Here are some of the problems in that statement and in the reporter's support for it:
1) The fact that "3.9% of white families homeschool, up from 2% in 1999," does not in fact mean that homeschoolers are increasingly white, but rather reflects the fact that the total number of homeschoolers has doubled since 1999. A review of additional material associated with the study makes it clear that while the percentage of blacks who homeschool has declined over the years of the study, from 1% of black families to .8%, the percentage of Hispanics has increased from 1.1% to 1.5%, and the percentage of families of other races has increased from 1.9% to 3.4%. All this is not to deny that far more whites homeschool than those of other racial/ethnic groups; it is simply to point out that when the number of homeschoolers overall is increasing, an increase in the number of white homeschoolers does not mean a corresponding decrease in those of other races. Looking at the table further makes it clear: In 1999, 75.3% of homeschooling families were white; in 2003, 77% of homeschooling families were white; in 2007 (the year the most recent survey was done), 76.8% of homeschooling families were white. But because this distribution for each of these has a standard error of over 3%, this difference is not statistically significant; in other words, the 1999 number COULD have been as high as 78.6%, and the 2007 COULD have been as low as 73.5%. But of course, this would not have supported the reporter's contention that "homeschoolers are increasingly white" - because the study simply does not support that conclusion.
2) The reporter's contention that "homeschoolers are increasingly . . . wealthy" is questionable because neither the article nor the study mention the effect of inflation on family income levels over the years between 1999 and 2007. The table is quite clear that in 1999, 30.1% of homeschoolers had incomes below $25,000; 32.7% had incomes between $25,001 and $50,000; 19.1% had incomes between $50,001 and $75,000; and 17.4% had incomes over $75,001. In 2007, the distribution of homeschooling families had changed: only 15.9% had incomes below $25,000; 24.1% had incomes between $25,001 and $50,000; 26.8% had incomes between $50,001 and $75,000; and 33.2% had incomes over $75,000. That clearly represents a huge increase in income - but it's important to remember that during that time, the median household income increased from $38,885 to $50,233.
In 1999, the federal poverty threshold for a family of 4 was $17,030; in 2007, it was $21,203. Thus, in 1999, many families who made under $25,000 who were not under the poverty level; by 2007, most families who made under $25,000 were. In 1999, many families who made less than $50,000 made more than the median income; by 2007, none did.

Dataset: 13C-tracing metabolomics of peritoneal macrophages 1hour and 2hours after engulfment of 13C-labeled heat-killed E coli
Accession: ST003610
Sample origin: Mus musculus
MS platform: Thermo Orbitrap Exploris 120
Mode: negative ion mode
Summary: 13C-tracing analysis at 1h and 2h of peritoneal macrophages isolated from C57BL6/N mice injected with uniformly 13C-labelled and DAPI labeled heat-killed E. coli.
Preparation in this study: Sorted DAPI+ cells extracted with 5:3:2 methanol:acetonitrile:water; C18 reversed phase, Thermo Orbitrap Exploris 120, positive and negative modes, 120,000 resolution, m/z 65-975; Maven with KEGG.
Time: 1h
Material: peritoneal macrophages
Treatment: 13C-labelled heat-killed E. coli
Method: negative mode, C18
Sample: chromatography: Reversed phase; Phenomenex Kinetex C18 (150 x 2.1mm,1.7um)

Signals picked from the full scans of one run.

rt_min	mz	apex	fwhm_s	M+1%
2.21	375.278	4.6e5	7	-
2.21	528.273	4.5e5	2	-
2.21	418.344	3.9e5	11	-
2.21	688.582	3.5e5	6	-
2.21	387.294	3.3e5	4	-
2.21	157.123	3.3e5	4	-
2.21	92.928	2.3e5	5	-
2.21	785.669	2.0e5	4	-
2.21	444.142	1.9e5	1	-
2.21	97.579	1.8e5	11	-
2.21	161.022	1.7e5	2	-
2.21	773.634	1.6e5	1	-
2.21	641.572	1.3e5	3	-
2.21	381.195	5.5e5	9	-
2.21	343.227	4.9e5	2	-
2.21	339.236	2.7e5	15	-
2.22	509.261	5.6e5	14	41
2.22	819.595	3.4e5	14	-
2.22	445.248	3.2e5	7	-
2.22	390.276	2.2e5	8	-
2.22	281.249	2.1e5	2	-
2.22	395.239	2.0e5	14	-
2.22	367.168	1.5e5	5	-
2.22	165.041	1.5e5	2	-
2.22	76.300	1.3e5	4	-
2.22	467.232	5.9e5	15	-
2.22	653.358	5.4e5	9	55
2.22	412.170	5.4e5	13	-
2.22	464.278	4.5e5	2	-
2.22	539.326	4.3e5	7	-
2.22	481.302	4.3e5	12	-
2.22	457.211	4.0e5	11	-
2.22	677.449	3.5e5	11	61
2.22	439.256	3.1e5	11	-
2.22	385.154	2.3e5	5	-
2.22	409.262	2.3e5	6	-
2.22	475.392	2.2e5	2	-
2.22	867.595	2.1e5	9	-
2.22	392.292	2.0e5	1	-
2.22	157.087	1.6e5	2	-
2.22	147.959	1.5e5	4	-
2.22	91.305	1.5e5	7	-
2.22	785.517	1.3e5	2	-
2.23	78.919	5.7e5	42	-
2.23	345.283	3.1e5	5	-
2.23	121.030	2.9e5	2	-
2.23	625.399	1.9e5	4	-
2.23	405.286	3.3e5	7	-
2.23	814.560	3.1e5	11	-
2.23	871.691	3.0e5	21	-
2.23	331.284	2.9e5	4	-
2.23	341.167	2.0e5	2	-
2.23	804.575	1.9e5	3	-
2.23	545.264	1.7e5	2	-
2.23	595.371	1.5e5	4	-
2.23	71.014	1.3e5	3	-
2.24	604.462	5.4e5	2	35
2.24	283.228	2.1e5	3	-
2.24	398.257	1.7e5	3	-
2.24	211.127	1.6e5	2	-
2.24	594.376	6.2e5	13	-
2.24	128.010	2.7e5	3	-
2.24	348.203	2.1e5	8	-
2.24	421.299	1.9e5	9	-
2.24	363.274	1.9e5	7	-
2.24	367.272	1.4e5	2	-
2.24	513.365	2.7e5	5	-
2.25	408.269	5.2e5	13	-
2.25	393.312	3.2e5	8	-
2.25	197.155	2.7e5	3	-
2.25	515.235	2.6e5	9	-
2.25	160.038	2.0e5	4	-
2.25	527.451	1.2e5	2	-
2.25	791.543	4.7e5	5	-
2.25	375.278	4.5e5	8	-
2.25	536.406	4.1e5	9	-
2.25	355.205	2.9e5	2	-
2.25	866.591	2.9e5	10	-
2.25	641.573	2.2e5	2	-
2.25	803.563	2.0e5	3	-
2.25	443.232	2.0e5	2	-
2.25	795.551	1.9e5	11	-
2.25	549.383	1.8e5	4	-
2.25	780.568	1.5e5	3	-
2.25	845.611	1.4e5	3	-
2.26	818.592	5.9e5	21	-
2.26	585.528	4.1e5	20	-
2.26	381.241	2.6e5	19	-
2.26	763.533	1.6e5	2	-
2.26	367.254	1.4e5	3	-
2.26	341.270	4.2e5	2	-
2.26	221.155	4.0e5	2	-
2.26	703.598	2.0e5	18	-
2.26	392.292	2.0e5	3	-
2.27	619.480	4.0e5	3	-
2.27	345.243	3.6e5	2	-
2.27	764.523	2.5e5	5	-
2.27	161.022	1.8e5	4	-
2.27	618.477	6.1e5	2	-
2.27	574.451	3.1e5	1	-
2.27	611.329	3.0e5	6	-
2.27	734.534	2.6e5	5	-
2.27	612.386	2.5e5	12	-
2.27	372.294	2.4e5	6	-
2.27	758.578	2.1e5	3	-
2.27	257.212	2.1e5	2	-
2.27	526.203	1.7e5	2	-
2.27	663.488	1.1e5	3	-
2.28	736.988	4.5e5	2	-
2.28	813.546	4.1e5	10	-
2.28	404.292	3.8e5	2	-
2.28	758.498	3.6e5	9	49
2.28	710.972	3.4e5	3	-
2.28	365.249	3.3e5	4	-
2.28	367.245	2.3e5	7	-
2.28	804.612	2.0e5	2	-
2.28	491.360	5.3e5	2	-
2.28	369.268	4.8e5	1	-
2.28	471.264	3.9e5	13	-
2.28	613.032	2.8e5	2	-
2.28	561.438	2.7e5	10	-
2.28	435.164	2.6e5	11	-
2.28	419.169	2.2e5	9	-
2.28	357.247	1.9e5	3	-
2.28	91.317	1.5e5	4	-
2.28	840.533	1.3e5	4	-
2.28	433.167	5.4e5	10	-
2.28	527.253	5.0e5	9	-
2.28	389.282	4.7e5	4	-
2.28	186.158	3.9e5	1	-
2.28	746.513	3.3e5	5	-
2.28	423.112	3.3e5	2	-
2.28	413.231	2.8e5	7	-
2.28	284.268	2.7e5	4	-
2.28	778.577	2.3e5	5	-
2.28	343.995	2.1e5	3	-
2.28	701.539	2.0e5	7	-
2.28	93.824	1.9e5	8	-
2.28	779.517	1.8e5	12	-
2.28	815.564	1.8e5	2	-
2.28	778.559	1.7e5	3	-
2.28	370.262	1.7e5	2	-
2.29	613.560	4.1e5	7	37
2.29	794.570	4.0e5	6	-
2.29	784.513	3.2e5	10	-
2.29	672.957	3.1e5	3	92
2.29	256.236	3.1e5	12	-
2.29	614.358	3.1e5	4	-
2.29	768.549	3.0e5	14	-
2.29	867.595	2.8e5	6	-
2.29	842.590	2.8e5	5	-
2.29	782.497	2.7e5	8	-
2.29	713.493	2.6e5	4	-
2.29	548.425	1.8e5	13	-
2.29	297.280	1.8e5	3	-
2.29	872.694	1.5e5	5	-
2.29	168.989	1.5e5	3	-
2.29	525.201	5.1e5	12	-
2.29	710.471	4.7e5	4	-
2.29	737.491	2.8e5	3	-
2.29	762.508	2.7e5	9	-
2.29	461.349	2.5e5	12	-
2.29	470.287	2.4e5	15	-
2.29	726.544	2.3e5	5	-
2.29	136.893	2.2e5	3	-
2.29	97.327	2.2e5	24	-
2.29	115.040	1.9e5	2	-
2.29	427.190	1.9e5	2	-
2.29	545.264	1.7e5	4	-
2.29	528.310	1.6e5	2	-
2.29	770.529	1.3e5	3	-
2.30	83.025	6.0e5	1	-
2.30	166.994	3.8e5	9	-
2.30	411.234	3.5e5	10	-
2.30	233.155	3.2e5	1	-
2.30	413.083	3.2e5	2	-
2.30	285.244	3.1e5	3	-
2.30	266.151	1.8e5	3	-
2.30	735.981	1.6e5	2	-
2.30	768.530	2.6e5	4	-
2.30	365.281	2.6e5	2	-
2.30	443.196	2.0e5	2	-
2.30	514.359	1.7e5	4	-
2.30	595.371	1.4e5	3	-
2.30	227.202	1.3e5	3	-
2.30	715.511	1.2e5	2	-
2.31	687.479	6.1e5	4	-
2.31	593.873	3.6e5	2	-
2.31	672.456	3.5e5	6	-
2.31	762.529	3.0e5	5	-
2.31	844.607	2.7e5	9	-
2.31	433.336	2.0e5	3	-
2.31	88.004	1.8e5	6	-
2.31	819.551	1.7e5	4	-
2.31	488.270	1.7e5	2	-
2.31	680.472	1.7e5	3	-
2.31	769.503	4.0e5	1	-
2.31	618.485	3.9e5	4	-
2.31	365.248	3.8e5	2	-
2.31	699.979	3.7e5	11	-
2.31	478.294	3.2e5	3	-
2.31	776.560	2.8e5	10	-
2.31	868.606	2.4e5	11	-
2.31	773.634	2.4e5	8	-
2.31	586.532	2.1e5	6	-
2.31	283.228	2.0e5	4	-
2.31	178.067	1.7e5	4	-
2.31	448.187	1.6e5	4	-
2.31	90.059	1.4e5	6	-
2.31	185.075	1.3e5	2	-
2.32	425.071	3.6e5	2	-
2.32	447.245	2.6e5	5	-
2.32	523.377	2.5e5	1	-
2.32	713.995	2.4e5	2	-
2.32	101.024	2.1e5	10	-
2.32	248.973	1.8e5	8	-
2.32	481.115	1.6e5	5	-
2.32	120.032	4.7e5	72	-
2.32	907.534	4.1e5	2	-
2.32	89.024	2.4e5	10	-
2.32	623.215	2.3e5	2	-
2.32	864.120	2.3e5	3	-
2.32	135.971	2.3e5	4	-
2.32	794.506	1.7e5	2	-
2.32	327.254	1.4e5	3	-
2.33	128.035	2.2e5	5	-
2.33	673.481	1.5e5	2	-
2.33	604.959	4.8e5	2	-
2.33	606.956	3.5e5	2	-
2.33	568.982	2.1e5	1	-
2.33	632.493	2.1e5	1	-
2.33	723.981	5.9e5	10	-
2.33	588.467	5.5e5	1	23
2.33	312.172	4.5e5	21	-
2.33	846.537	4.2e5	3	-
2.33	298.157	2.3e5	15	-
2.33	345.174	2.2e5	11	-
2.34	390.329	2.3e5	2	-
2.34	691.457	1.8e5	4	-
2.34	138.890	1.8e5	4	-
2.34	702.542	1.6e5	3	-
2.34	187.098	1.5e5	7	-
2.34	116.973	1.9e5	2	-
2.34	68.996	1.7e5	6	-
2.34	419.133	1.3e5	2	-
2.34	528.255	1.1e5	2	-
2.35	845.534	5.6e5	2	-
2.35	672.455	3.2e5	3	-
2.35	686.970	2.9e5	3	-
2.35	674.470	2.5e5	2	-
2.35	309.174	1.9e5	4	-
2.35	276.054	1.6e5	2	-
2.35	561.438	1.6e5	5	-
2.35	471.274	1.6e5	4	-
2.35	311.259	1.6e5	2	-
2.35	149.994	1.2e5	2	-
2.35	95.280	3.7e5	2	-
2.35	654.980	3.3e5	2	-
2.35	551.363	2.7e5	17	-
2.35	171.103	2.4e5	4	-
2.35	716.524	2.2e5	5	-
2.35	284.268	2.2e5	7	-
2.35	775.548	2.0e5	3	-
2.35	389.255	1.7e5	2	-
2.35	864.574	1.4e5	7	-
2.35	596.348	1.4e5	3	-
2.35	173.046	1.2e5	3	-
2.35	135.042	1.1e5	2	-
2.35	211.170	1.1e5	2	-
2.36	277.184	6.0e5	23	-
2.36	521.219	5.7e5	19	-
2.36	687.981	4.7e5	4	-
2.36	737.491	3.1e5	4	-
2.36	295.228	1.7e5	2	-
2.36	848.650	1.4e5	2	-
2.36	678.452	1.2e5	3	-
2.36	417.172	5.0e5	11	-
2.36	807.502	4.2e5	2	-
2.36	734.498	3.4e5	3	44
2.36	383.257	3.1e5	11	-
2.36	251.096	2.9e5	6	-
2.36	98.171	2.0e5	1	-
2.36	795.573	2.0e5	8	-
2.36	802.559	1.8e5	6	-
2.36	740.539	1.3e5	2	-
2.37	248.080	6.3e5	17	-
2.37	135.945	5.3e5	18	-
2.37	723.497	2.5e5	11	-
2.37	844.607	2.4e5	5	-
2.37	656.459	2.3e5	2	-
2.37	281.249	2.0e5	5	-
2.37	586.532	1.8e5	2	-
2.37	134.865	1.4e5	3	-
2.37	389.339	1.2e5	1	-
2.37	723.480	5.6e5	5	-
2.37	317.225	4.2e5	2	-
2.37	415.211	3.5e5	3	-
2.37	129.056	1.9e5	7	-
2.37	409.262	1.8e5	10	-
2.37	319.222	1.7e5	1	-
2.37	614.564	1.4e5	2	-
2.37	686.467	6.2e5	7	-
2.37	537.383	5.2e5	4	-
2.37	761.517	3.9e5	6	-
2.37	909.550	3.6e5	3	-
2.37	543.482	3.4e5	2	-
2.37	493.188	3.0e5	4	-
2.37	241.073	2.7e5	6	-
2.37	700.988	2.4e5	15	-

The median income for families increased from $47,469 in 1999 (under $50,000) to $62,359 (halfway into the third group). These changes in income levels are obviously going to have a very significant effect on homeschoolers as well as the non-homeschooling population. I do see one trend that seems significant: there has been an increase in the homeschooling among those who make over $75,000 per year. This increase is greater than can be accounted for simply by inflation; it seems likely that as it has become clear that homeschoolers can do very well, those who make more money are willing to give it a try.
The reporter, however, does not mention that increase as support for his contention. Instead, he uses this statistic: "In 1999, 63.6% of home-schooling families earned less than $50,000. Now 60.0% earn more than $50,000." In light of the above-mentioned increase in median family income, that change is exactly what would be expected if homeschooling families simply kept pace with the rest of the nation, and shows no increase at all in the "wealth" of families who are homeschooling.
3) As for the contention that "homeschoolers are increasingly . . . well educated," the data in the study does not seem to support that well. Among those with a graduate or professional degree, homeschooling has actually declined since 1999. In 1999, 47.4% of homeschoolers had at least a bachelor's degree; in 2007, 49.9% did. This difference is not statistically significant. In 1999, 81.1% of homeschooling families had at least some college; in 2007, 86.3% of homeschooling families did - so if you consider "some college" to be "well educated," I suppose you might agree with the reporter's statement.
Articles like these are frustrating, because the authors appear to be searching for data to support their own pre-drawn conclusions. On the other hand, Albert Mohler has a new article, drawn from the same study, that provides a much more solidly supported perspective. It's entitled, "A Major Force in Education," and I encourage you to check it out. :) He points out some interesting, and some concerning, trends indicated by the report. Here's his conclusion:
Education cannot be reduced to statistics, but the trends revealed in this new report from the Department of Education deserve close attention. In our day, education represents a clash of worldviews. Increasingly toxic approaches to education (or what is called education) drive many schools and many school systems. In that light, the fact that so many . . . parents are taking education into their own hands is a sign of hope. As this new report makes clear, we should expect homeschooling to be a growth industry in years ahead.